Terrorists as Criminals Rather than Soldiers

Retired General Wesley Clark and UCLA law professor Kal Raustiala have an op-ed in today’s NYT arguing that the Bush administration policy of treating terrorists as “unlawful combatants” rather than criminals is problematic.

Treating terrorists as combatants is a mistake for two reasons. First, it dignifies criminality by according terrorist killers the status of soldiers. Under the law of war, military service members receive several privileges. They are permitted to kill the enemy and are immune from prosecution for doing so. They must, however, carefully distinguish between combatant and civilian and ensure that harm to civilians is limited.

[…]

The second major problem with the approach of the Bush administration is that it endangers our political traditions and our commitment to liberty, and further damages America’s legitimacy in the eyes of others.

They’re right, so far as it goes, on both counts. I’ve argued from the beginning of the GWOT that terrorists are not entitled to the honored privileges of soldiers and that legal residents of the United States have Constitutional rights that are not trumped by allegations of terrorism.

Clarke and Raustiala go too far, though, in their conclusion:

We need to recognize that terrorists, while dangerous, are more like modern-day pirates than warriors. They ought to be pursued, tried and convicted in the courts. At the extreme, yes, military force may be required. But the terrorists themselves are not “combatants.” They are merely criminals, albeit criminals of an especially heinous type, and that label suggests the appropriate venue for dealing with the threats they pose.

Accused terrorists caught on American soil are indeed mere criminals. But most terrorists and plotters are not subject to American law. Nor are most even living in societies apt to comply with extradition requests. So, while the investigative techniques of law enforcement might be useful, arrest and trial are not feasible goals. In those cases — which because of their sheer numbers are far from “extreme” — the military option is likely the only one available.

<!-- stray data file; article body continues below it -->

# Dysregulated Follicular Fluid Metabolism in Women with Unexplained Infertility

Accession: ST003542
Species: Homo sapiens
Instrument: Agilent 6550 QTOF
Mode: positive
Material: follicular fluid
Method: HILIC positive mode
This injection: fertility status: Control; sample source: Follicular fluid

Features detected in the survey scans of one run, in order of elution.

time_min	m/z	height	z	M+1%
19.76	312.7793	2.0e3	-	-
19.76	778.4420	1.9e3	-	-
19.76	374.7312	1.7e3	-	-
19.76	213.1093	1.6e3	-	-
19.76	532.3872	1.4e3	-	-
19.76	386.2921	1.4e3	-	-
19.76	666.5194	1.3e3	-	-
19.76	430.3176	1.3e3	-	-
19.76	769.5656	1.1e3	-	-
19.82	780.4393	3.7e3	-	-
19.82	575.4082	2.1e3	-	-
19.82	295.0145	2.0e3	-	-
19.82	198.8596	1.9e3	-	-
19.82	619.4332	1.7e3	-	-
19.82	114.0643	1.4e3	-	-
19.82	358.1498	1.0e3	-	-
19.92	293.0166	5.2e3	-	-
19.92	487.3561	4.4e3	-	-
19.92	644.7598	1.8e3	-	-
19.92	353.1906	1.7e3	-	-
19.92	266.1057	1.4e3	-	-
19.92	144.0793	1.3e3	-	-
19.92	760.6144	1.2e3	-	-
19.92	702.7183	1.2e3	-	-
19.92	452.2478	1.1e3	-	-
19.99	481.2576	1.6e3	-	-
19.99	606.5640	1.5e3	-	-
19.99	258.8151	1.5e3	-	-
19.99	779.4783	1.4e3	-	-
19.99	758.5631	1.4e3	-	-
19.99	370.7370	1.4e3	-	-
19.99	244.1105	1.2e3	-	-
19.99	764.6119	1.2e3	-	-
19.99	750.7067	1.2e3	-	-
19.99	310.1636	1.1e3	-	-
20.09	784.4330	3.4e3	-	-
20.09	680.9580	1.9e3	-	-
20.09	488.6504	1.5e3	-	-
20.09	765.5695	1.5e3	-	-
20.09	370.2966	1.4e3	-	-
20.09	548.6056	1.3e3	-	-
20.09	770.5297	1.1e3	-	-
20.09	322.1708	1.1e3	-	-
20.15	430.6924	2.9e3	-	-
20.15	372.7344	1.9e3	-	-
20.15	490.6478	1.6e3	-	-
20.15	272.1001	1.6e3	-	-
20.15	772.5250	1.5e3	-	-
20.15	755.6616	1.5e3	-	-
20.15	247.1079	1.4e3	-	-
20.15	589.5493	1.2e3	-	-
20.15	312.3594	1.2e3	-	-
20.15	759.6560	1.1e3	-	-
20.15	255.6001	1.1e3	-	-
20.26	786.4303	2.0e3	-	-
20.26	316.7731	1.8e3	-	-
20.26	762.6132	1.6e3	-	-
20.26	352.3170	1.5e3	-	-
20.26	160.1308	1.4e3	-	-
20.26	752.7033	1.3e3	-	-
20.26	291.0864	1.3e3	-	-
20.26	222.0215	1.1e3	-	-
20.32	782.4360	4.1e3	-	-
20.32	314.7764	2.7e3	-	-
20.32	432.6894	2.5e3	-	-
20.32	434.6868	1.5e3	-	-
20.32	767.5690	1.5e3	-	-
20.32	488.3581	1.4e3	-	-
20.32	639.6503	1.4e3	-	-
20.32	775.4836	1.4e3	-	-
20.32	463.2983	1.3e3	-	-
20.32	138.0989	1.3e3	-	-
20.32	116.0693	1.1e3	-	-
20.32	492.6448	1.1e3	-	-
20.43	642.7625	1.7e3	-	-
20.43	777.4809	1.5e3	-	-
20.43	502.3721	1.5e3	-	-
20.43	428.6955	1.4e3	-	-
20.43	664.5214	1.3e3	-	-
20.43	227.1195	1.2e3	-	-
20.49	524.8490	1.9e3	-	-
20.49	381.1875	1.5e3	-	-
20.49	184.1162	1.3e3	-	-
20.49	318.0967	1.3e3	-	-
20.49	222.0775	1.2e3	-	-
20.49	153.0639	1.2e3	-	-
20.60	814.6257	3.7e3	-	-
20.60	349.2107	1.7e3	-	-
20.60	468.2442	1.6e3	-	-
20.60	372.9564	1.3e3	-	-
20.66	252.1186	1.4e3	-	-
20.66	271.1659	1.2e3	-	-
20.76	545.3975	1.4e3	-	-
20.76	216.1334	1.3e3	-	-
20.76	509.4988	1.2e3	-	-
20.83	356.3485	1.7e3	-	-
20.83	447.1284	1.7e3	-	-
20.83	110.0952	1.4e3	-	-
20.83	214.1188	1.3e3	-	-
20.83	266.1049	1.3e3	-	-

FILED UNDER: Military Affairs, Terrorism, , ,
James Joyner
About James Joyner
James Joyner is Professor and Department Head of Security Studies at Marine Corps University's Command and Staff College and a nonresident senior fellow at the Scowcroft Center for Strategy and Security at the Atlantic Council. He's a former Army officer and Desert Storm vet. Views expressed here are his own. Follow James on Twitter @DrJJoyner.

Comments

  1. markm says:

    “First, it dignifies criminality by according terrorist killers the status of soldiers”

    How is that so??. I would think that if they were given POW status then that would be true but a combatant does not, to me, imply they are given the status of soldier.

  2. Dave Schuler says:

    I’ve made the analogy between terrorism and piracy myself. It bears remembering that large-scale piracy continued until (basically) Britain and the United States began going after it vigorously and the nations that were sponsoring it (which included Britain and the United States) stopped doing so.

  3. Anderson says:

    Terrorists are indeed criminals. Where they lurk in a functioning state, we should collaborate with that state to eradicate them — or go to war with that state (see “Afghanistan”) if it refuses to cooperate.

    Where they lurk in a failed state, or portion thereof (like Pakistan’s NW Province), then either the state exercises force against them, or we do it for them.

    Those are the circumstances in which I think military force is appropriate against terrorists. It doesn’t have anything to do with their being other than mere criminals; it has to do with the presence or absence of a state apparatus devoted to apprehending such criminals.

  4. carpeicthus says:

    I’m not sure you disagree. After all, the U.S. has taken military actions against pirates. That’s the “extreme” option, when nothing else can work.

  5. TheHat says:

    Strange…What status does a nation-state have if they provide training camps, weapons and leadership to terrorists?

    So is it a crime to detonate a nuke in New York City? If it is a crime, is it then a crime to detonate another one in San Fran, and one in Boston and one in Washington DC? Where is the boundary between criminal act and acts of war.

    I would suggest that the terrorist already knows he/she/it is at war and the American Liberal just can’t grasp the concept.

  6. Bithead says: